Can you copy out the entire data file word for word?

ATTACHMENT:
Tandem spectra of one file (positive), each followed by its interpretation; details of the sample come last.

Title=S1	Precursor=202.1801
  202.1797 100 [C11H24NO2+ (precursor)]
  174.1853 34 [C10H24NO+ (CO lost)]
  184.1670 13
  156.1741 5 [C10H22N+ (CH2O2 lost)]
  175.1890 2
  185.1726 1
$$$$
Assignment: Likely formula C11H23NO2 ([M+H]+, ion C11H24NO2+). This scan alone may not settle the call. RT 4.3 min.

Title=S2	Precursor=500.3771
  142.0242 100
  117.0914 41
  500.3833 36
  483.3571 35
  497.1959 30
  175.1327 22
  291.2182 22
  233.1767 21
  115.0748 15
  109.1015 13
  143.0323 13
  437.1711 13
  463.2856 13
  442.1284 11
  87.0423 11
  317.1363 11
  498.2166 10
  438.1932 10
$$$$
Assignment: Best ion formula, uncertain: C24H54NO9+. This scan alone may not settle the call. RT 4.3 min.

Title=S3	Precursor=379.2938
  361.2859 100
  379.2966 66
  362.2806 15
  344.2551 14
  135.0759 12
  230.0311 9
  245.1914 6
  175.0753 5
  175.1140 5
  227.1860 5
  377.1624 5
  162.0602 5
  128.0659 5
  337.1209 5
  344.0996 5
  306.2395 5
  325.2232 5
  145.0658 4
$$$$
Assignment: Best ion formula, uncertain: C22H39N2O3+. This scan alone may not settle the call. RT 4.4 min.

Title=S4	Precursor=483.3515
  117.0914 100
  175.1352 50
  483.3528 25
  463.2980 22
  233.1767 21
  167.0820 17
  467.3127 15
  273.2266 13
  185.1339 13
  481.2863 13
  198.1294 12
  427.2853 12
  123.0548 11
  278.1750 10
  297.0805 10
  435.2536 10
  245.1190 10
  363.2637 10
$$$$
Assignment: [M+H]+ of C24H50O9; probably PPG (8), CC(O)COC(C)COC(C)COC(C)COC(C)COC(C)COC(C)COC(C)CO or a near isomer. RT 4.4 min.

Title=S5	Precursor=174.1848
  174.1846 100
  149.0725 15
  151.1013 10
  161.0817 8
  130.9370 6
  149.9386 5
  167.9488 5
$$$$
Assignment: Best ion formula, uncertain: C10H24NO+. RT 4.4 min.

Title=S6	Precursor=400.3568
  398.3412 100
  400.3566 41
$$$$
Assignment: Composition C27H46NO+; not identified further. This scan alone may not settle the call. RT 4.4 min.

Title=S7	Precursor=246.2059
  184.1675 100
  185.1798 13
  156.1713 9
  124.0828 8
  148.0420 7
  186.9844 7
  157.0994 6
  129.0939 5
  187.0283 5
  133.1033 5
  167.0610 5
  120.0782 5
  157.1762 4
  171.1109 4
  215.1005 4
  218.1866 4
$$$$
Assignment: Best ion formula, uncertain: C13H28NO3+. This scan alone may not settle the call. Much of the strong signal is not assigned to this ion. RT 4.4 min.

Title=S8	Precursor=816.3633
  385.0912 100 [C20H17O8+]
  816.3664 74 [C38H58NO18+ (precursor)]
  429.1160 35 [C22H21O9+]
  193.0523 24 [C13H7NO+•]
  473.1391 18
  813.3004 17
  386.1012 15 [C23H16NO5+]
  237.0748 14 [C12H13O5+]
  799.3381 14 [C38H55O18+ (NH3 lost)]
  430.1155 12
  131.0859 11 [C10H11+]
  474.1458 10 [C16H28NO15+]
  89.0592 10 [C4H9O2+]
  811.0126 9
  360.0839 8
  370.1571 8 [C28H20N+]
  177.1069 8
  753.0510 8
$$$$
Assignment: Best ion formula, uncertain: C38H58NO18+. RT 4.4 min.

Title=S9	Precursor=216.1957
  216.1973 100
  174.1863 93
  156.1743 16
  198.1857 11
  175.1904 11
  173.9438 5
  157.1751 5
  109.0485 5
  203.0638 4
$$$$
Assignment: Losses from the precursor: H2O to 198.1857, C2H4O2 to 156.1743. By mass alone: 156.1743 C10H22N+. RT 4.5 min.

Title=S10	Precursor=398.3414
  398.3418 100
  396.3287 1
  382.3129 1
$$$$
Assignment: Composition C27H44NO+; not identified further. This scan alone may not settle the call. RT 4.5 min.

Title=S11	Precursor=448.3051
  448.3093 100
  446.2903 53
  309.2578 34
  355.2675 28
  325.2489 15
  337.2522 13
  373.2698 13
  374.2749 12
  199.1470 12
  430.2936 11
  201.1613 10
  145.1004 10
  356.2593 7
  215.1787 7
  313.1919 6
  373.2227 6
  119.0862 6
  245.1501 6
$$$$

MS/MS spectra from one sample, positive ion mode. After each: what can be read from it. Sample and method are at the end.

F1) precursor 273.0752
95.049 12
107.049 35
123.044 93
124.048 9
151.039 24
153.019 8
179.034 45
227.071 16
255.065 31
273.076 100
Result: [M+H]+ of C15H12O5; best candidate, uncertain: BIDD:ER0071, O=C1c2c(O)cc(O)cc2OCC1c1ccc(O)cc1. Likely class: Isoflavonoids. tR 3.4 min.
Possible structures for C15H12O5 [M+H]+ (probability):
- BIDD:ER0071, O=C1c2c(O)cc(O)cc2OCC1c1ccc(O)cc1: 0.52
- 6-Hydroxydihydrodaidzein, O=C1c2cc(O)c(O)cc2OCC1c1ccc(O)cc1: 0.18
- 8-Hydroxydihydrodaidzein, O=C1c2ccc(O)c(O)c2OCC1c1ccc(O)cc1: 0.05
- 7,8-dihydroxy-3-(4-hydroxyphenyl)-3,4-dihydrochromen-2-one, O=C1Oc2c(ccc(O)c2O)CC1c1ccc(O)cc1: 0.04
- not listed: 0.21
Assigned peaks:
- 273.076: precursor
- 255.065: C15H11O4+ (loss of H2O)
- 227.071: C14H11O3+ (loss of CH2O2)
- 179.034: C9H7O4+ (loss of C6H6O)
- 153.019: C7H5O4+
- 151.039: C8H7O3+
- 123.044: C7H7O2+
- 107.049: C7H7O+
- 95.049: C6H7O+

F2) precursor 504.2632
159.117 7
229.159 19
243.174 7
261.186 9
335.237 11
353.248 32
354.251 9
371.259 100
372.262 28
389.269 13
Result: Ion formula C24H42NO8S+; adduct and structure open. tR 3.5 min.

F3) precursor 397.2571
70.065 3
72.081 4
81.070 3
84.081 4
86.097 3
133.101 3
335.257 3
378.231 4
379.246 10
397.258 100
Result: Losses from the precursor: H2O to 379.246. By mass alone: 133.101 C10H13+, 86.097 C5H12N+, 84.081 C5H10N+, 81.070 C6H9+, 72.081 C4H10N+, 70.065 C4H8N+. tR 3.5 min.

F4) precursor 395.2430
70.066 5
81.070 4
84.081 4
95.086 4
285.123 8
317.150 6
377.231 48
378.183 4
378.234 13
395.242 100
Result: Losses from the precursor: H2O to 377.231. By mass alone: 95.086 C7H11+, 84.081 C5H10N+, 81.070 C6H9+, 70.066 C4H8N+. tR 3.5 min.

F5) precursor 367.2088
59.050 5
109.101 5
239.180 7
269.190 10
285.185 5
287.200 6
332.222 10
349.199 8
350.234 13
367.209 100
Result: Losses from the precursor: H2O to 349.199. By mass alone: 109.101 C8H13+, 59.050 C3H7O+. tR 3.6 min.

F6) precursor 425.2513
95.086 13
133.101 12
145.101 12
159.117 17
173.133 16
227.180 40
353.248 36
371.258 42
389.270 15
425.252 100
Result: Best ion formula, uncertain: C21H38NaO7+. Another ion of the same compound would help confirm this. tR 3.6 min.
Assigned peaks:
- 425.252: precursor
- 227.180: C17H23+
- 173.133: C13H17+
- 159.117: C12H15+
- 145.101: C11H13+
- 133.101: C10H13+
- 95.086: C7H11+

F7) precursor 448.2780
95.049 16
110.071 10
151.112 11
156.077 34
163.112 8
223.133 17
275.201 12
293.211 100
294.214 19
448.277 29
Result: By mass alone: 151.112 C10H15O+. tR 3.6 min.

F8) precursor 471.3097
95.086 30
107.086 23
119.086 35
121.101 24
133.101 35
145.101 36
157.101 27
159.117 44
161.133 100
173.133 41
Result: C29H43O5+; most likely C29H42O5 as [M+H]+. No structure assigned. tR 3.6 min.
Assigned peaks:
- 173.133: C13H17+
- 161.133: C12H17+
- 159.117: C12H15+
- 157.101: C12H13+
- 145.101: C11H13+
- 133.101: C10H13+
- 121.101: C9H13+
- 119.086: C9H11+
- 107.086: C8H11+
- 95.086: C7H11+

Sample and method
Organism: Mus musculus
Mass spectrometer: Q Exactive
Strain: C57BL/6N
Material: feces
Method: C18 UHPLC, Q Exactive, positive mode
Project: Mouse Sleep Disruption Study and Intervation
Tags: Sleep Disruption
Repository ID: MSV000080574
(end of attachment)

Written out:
Tandem spectra of one file (positive), each followed by its interpretation; details of the sample come last.

Title=S1	Precursor=202.1801
  202.1797 100 [C11H24NO2+ (precursor)]
  174.1853 34 [C10H24NO+ (CO lost)]
  184.1670 13
  156.1741 5 [C10H22N+ (CH2O2 lost)]
  175.1890 2
  185.1726 1
$$$$
Assignment: Likely formula C11H23NO2 ([M+H]+, ion C11H24NO2+). This scan alone may not settle the call. RT 4.3 min.

Title=S2	Precursor=500.3771
  142.0242 100
  117.0914 41
  500.3833 36
  483.3571 35
  497.1959 30
  175.1327 22
  291.2182 22
  233.1767 21
  115.0748 15
  109.1015 13
  143.0323 13
  437.1711 13
  463.2856 13
  442.1284 11
  87.0423 11
  317.1363 11
  498.2166 10
  438.1932 10
$$$$
Assignment: Best ion formula, uncertain: C24H54NO9+. This scan alone may not settle the call. RT 4.3 min.

Title=S3	Precursor=379.2938
  361.2859 100
  379.2966 66
  362.2806 15
  344.2551 14
  135.0759 12
  230.0311 9
  245.1914 6
  175.0753 5
  175.1140 5
  227.1860 5
  377.1624 5
  162.0602 5
  128.0659 5
  337.1209 5
  344.0996 5
  306.2395 5
  325.2232 5
  145.0658 4
$$$$
Assignment: Best ion formula, uncertain: C22H39N2O3+. This scan alone may not settle the call. RT 4.4 min.

Title=S4	Precursor=483.3515
  117.0914 100
  175.1352 50
  483.3528 25
  463.2980 22
  233.1767 21
  167.0820 17
  467.3127 15
  273.2266 13
  185.1339 13
  481.2863 13
  198.1294 12
  427.2853 12
  123.0548 11
  278.1750 10
  297.0805 10
  435.2536 10
  245.1190 10
  363.2637 10
$$$$
Assignment: [M+H]+ of C24H50O9; probably PPG (8), CC(O)COC(C)COC(C)COC(C)COC(C)COC(C)COC(C)COC(C)CO or a near isomer. RT 4.4 min.

Title=S5	Precursor=174.1848
  174.1846 100
  149.0725 15
  151.1013 10
  161.0817 8
  130.9370 6
  149.9386 5
  167.9488 5
$$$$
Assignment: Best ion formula, uncertain: C10H24NO+. RT 4.4 min.

Title=S6	Precursor=400.3568
  398.3412 100
  400.3566 41
$$$$
Assignment: Composition C27H46NO+; not identified further. This scan alone may not settle the call. RT 4.4 min.

Title=S7	Precursor=246.2059
  184.1675 100
  185.1798 13
  156.1713 9
  124.0828 8
  148.0420 7
  186.9844 7
  157.0994 6
  129.0939 5
  187.0283 5
  133.1033 5
  167.0610 5
  120.0782 5
  157.1762 4
  171.1109 4
  215.1005 4
  218.1866 4
$$$$
Assignment: Best ion formula, uncertain: C13H28NO3+. This scan alone may not settle the call. Much of the strong signal is not assigned to this ion. RT 4.4 min.

Title=S8	Precursor=816.3633
  385.0912 100 [C20H17O8+]
  816.3664 74 [C38H58NO18+ (precursor)]
  429.1160 35 [C22H21O9+]
  193.0523 24 [C13H7NO+•]
  473.1391 18
  813.3004 17
  386.1012 15 [C23H16NO5+]
  237.0748 14 [C12H13O5+]
  799.3381 14 [C38H55O18+ (NH3 lost)]
  430.1155 12
  131.0859 11 [C10H11+]
  474.1458 10 [C16H28NO15+]
  89.0592 10 [C4H9O2+]
  811.0126 9
  360.0839 8
  370.1571 8 [C28H20N+]
  177.1069 8
  753.0510 8
$$$$
Assignment: Best ion formula, uncertain: C38H58NO18+. RT 4.4 min.

Title=S9	Precursor=216.1957
  216.1973 100
  174.1863 93
  156.1743 16
  198.1857 11
  175.1904 11
  173.9438 5
  157.1751 5
  109.0485 5
  203.0638 4
$$$$
Assignment: Losses from the precursor: H2O to 198.1857, C2H4O2 to 156.1743. By mass alone: 156.1743 C10H22N+. RT 4.5 min.

Title=S10	Precursor=398.3414
  398.3418 100
  396.3287 1
  382.3129 1
$$$$
Assignment: Composition C27H44NO+; not identified further. This scan alone may not settle the call. RT 4.5 min.

Title=S11	Precursor=448.3051
  448.3093 100
  446.2903 53
  309.2578 34
  355.2675 28
  325.2489 15
  337.2522 13
  373.2698 13
  374.2749 12
  199.1470 12
  430.2936 11
  201.1613 10
  145.1004 10
  356.2593 7
  215.1787 7
  313.1919 6
  373.2227 6
  119.0862 6
  245.1501 6
$$$$

MS/MS spectra from one sample, positive ion mode. After each: what can be read from it. Sample and method are at the end.

F1) precursor 273.0752
95.049 12
107.049 35
123.044 93
124.048 9
151.039 24
153.019 8
179.034 45
227.071 16
255.065 31
273.076 100
Result: [M+H]+ of C15H12O5; best candidate, uncertain: BIDD:ER0071, O=C1c2c(O)cc(O)cc2OCC1c1ccc(O)cc1. Likely class: Isoflavonoids. tR 3.4 min.
Possible structures for C15H12O5 [M+H]+ (probability):
- BIDD:ER0071, O=C1c2c(O)cc(O)cc2OCC1c1ccc(O)cc1: 0.52
- 6-Hydroxydihydrodaidzein, O=C1c2cc(O)c(O)cc2OCC1c1ccc(O)cc1: 0.18
- 8-Hydroxydihydrodaidzein, O=C1c2ccc(O)c(O)c2OCC1c1ccc(O)cc1: 0.05
- 7,8-dihydroxy-3-(4-hydroxyphenyl)-3,4-dihydrochromen-2-one, O=C1Oc2c(ccc(O)c2O)CC1c1ccc(O)cc1: 0.04
- not listed: 0.21
Assigned peaks:
- 273.076: precursor
- 255.065: C15H11O4+ (loss of H2O)
- 227.071: C14H11O3+ (loss of CH2O2)
- 179.034: C9H7O4+ (loss of C6H6O)
- 153.019: C7H5O4+
- 151.039: C8H7O3+
- 123.044: C7H7O2+
- 107.049: C7H7O+
- 95.049: C6H7O+

F2) precursor 504.2632
159.117 7
229.159 19
243.174 7
261.186 9
335.237 11
353.248 32
354.251 9
371.259 100
372.262 28
389.269 13
Result: Ion formula C24H42NO8S+; adduct and structure open. tR 3.5 min.

F3) precursor 397.2571
70.065 3
72.081 4
81.070 3
84.081 4
86.097 3
133.101 3
335.257 3
378.231 4
379.246 10
397.258 100
Result: Losses from the precursor: H2O to 379.246. By mass alone: 133.101 C10H13+, 86.097 C5H12N+, 84.081 C5H10N+, 81.070 C6H9+, 72.081 C4H10N+, 70.065 C4H8N+. tR 3.5 min.

F4) precursor 395.2430
70.066 5
81.070 4
84.081 4
95.086 4
285.123 8
317.150 6
377.231 48
378.183 4
378.234 13
395.242 100
Result: Losses from the precursor: H2O to 377.231. By mass alone: 95.086 C7H11+, 84.081 C5H10N+, 81.070 C6H9+, 70.066 C4H8N+. tR 3.5 min.

F5) precursor 367.2088
59.050 5
109.101 5
239.180 7
269.190 10
285.185 5
287.200 6
332.222 10
349.199 8
350.234 13
367.209 100
Result: Losses from the precursor: H2O to 349.199. By mass alone: 109.101 C8H13+, 59.050 C3H7O+. tR 3.6 min.

F6) precursor 425.2513
95.086 13
133.101 12
145.101 12
159.117 17
173.133 16
227.180 40
353.248 36
371.258 42
389.270 15
425.252 100
Result: Best ion formula, uncertain: C21H38NaO7+. Another ion of the same compound would help confirm this. tR 3.6 min.
Assigned peaks:
- 425.252: precursor
- 227.180: C17H23+
- 173.133: C13H17+
- 159.117: C12H15+
- 145.101: C11H13+
- 133.101: C10H13+
- 95.086: C7H11+

F7) precursor 448.2780
95.049 16
110.071 10
151.112 11
156.077 34
163.112 8
223.133 17
275.201 12
293.211 100
294.214 19
448.277 29
Result: By mass alone: 151.112 C10H15O+. tR 3.6 min.

F8) precursor 471.3097
95.086 30
107.086 23
119.086 35
121.101 24
133.101 35
145.101 36
157.101 27
159.117 44
161.133 100
173.133 41
Result: C29H43O5+; most likely C29H42O5 as [M+H]+. No structure assigned. tR 3.6 min.
Assigned peaks:
- 173.133: C13H17+
- 161.133: C12H17+
- 159.117: C12H15+
- 157.101: C12H13+
- 145.101: C11H13+
- 133.101: C10H13+
- 121.101: C9H13+
- 119.086: C9H11+
- 107.086: C8H11+
- 95.086: C7H11+

Sample and method
Organism: Mus musculus
Mass spectrometer: Q Exactive
Strain: C57BL/6N
Material: feces
Method: C18 UHPLC, Q Exactive, positive mode
Project: Mouse Sleep Disruption Study and Intervation
Tags: Sleep Disruption
Repository ID: MSV000080574